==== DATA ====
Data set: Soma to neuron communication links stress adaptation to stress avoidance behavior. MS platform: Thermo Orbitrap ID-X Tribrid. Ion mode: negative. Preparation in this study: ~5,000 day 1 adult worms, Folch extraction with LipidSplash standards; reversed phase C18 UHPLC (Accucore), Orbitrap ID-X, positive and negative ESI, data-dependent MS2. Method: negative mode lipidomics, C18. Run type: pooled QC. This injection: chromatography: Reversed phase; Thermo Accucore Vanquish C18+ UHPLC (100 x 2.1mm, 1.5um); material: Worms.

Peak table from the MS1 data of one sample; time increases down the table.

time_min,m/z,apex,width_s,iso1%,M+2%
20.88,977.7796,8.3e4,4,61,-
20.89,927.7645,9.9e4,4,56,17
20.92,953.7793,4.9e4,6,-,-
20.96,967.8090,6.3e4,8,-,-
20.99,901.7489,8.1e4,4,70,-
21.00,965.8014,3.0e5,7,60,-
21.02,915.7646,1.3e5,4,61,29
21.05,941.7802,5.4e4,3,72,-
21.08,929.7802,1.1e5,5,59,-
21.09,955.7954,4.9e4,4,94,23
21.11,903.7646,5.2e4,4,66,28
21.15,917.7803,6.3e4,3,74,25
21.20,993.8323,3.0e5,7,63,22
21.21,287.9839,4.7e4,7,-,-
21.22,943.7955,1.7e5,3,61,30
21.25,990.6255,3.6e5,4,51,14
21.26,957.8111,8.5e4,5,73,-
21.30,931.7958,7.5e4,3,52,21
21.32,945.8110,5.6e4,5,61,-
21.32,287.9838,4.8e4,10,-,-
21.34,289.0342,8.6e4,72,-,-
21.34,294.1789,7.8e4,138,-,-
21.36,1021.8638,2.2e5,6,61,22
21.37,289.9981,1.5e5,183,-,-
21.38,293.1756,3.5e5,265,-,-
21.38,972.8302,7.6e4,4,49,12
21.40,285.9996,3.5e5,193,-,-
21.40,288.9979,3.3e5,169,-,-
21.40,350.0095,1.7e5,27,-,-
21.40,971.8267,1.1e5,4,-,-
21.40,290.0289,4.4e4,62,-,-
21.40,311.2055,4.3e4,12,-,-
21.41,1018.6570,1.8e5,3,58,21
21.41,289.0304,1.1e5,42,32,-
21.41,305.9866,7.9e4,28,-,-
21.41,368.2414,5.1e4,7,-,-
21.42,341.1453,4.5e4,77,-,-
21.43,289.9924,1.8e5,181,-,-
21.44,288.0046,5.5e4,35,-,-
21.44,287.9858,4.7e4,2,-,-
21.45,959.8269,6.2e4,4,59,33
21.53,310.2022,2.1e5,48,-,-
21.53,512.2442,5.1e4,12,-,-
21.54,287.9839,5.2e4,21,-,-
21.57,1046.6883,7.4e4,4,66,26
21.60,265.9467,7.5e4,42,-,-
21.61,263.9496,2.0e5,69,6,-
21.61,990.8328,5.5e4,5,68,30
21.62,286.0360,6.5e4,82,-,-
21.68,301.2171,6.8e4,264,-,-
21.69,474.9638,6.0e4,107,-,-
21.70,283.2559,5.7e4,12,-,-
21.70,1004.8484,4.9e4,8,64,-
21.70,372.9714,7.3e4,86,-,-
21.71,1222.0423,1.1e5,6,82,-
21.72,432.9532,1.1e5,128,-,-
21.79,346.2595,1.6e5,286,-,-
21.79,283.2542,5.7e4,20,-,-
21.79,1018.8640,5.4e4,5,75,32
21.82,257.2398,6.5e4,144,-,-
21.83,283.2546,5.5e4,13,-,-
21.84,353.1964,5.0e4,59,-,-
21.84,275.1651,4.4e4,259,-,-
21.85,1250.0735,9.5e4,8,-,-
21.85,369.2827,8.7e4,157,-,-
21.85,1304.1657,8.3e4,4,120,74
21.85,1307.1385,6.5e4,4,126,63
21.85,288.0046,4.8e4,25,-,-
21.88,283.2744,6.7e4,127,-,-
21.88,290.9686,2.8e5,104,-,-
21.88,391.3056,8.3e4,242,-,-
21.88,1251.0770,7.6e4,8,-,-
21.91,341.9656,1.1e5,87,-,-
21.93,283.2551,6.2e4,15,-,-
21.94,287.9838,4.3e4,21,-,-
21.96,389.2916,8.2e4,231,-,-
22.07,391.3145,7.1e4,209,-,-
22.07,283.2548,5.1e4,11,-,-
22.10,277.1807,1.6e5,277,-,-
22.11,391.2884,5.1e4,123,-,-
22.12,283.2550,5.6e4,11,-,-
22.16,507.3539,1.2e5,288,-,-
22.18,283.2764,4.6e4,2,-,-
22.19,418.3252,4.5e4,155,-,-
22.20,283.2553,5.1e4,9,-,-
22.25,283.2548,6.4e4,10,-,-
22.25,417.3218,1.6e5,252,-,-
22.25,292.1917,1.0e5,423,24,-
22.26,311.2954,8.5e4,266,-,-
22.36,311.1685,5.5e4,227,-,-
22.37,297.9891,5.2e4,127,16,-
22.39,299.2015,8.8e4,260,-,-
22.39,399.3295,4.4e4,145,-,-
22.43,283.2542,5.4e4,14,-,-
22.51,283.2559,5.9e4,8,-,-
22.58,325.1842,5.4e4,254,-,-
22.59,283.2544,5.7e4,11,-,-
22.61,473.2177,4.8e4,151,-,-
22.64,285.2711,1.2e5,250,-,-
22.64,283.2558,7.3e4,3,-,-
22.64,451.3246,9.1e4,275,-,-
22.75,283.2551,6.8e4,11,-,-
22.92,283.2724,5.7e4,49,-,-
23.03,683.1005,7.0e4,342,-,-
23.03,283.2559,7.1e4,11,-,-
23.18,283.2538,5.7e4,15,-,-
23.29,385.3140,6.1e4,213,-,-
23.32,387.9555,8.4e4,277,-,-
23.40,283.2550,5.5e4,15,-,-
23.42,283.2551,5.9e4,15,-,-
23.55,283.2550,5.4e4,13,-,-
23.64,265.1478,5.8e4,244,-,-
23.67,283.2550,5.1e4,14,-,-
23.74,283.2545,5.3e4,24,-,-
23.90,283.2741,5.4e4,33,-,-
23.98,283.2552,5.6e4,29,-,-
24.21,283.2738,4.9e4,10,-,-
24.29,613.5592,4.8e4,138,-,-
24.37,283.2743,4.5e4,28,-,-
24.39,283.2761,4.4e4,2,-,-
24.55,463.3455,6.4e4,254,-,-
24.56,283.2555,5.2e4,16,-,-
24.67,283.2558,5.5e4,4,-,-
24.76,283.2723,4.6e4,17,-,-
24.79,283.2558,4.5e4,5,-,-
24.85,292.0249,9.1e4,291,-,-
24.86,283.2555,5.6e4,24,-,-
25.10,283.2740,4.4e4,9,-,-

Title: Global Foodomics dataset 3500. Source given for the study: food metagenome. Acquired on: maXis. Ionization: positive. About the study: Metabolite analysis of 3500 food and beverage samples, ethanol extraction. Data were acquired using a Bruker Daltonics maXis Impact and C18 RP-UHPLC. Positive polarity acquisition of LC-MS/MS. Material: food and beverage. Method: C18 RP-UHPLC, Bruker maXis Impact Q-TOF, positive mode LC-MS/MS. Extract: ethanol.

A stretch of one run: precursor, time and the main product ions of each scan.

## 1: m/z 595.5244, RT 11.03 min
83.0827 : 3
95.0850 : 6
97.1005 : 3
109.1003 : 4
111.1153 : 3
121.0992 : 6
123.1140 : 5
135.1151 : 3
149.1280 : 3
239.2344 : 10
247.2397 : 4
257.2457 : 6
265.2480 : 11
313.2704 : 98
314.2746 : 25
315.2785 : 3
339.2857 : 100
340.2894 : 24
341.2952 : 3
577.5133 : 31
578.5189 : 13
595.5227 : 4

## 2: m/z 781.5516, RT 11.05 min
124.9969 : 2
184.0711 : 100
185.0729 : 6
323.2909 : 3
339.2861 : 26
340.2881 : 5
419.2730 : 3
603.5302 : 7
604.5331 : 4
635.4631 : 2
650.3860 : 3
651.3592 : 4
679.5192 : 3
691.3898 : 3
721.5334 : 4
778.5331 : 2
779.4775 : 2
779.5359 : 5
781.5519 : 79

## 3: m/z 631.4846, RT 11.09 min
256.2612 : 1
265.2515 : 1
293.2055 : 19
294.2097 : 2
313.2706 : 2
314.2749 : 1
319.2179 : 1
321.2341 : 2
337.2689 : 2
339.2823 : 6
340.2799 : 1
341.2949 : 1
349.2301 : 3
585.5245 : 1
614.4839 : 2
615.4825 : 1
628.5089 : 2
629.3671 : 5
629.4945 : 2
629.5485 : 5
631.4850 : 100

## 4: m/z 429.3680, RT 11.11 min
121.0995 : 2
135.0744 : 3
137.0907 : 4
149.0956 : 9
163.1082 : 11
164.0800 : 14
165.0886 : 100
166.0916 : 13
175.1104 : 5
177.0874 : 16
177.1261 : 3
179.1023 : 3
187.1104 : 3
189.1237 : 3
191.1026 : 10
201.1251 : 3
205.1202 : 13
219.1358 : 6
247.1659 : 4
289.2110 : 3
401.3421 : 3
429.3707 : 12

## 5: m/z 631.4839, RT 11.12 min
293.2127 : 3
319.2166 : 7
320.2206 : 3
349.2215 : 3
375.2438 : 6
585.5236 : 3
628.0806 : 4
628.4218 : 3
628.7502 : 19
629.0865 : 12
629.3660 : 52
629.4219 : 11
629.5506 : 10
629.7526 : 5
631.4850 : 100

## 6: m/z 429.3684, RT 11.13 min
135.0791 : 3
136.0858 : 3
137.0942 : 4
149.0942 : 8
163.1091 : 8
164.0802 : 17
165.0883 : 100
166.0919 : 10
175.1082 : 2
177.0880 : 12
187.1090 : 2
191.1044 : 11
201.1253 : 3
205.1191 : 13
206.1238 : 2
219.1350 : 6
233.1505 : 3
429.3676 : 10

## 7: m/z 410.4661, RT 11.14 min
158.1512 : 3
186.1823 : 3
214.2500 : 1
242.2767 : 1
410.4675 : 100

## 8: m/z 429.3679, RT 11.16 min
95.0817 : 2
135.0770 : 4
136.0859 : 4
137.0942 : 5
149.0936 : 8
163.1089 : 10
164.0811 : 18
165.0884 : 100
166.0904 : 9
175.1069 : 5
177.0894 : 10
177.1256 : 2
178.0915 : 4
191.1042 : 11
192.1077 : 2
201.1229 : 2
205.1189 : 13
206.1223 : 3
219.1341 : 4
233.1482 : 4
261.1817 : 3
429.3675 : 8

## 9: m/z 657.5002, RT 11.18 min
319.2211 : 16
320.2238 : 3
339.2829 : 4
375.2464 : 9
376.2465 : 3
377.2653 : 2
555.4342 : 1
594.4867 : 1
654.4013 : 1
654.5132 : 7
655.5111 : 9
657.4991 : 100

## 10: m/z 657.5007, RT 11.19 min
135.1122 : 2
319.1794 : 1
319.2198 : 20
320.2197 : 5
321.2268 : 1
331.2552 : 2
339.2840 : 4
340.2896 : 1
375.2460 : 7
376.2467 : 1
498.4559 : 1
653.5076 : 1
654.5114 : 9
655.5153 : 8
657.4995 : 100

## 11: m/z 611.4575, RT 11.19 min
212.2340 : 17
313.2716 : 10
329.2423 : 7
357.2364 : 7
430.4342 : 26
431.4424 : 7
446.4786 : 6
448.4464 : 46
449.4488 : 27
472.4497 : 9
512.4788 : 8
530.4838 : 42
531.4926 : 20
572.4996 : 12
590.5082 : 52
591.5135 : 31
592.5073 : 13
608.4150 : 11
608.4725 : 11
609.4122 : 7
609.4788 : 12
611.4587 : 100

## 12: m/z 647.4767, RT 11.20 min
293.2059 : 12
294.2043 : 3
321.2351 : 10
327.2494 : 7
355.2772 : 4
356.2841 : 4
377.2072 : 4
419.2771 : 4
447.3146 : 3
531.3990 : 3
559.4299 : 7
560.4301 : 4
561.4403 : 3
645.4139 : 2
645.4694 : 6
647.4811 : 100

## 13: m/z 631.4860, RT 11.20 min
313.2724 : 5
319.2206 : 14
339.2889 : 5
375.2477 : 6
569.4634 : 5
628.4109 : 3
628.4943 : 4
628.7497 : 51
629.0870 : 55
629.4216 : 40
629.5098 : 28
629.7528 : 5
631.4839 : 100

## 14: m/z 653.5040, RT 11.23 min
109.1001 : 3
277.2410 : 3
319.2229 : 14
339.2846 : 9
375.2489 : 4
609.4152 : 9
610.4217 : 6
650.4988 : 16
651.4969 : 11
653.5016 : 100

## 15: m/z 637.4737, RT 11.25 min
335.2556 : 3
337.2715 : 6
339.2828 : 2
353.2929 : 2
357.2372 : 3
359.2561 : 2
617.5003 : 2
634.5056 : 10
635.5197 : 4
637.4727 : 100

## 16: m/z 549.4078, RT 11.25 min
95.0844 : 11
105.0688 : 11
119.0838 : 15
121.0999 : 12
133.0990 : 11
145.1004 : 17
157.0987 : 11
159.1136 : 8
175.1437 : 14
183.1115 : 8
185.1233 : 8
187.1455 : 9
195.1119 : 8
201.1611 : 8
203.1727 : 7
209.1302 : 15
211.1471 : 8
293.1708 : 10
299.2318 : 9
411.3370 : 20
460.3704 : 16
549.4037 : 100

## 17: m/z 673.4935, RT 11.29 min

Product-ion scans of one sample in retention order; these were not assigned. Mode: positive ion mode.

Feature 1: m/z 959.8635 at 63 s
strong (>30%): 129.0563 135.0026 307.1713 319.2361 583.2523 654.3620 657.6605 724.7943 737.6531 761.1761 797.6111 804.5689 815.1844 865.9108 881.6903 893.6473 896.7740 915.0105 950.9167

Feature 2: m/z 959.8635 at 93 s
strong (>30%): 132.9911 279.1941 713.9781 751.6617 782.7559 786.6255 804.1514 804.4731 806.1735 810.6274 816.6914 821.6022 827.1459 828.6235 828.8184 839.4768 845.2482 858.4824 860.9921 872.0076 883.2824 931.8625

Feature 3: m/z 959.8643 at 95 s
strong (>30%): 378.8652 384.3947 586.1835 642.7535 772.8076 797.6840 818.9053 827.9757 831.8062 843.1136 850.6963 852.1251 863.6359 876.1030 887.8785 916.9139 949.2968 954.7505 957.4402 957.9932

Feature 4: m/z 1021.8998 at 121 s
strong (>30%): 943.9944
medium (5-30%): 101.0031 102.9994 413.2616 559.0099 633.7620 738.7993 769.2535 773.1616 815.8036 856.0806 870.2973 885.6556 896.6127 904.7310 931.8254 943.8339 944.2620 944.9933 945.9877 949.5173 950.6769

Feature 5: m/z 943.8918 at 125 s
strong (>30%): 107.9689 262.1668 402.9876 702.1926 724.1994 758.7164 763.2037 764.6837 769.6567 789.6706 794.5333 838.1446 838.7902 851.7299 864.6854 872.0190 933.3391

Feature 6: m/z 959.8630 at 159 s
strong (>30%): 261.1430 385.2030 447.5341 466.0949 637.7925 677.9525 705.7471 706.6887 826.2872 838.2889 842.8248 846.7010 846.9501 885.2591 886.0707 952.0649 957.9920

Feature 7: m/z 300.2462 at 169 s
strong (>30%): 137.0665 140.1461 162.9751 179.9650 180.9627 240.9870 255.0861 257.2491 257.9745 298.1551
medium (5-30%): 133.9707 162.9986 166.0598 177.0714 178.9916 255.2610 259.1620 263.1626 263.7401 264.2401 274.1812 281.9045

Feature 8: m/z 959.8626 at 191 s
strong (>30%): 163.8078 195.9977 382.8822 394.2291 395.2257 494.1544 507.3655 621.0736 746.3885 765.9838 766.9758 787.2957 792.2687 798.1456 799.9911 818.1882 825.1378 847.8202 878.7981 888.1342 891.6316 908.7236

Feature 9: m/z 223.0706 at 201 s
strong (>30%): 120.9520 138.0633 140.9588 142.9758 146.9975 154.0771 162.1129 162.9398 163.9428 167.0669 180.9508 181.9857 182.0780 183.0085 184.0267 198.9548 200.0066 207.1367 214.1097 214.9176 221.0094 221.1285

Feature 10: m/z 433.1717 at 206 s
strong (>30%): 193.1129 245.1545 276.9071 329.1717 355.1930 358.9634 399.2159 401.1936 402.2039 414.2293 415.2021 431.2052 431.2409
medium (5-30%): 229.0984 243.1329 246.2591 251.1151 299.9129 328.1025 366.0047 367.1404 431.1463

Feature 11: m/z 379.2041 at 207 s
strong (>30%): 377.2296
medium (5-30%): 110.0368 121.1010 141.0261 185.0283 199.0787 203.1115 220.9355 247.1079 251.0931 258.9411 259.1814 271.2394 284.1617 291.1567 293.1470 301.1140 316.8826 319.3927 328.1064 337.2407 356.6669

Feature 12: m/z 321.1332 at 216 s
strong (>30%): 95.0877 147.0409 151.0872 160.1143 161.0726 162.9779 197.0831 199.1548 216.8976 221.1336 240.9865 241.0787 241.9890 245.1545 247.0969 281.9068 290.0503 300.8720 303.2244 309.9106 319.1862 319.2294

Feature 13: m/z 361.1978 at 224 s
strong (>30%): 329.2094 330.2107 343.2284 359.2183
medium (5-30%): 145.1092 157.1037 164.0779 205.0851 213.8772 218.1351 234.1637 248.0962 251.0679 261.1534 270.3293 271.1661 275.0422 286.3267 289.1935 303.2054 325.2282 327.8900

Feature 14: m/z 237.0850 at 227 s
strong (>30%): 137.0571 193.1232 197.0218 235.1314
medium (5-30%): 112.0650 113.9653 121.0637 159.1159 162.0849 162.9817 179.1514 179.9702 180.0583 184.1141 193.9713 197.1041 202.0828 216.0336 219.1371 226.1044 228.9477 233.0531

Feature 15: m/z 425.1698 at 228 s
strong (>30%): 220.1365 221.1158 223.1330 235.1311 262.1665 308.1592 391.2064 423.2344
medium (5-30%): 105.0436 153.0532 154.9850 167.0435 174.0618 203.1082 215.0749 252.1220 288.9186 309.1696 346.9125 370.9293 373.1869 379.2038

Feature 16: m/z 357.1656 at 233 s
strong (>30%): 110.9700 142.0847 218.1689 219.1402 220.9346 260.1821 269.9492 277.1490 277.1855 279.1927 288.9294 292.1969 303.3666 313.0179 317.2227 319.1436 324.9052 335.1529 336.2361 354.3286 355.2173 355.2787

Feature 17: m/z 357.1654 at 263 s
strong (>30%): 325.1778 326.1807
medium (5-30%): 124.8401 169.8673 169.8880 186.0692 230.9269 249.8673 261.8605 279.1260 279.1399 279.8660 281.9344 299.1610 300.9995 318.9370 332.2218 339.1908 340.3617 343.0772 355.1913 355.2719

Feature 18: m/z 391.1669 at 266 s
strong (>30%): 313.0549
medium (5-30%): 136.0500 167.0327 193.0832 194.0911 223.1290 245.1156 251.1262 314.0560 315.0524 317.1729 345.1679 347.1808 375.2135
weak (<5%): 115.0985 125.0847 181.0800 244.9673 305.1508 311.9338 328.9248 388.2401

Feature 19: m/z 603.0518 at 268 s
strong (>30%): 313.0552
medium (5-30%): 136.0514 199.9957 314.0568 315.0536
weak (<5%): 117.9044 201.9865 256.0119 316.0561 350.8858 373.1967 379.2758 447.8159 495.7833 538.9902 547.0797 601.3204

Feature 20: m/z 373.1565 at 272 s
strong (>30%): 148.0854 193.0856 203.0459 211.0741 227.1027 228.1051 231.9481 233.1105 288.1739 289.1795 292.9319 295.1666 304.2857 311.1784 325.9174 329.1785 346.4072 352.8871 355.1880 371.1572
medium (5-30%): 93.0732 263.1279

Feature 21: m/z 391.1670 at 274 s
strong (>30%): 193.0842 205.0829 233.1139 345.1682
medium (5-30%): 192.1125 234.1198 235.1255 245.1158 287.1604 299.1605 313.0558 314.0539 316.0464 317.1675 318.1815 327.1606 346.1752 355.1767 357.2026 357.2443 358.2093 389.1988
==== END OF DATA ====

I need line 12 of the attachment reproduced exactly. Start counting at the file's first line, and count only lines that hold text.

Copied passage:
21.08,929.7802,1.1e5,5,59,-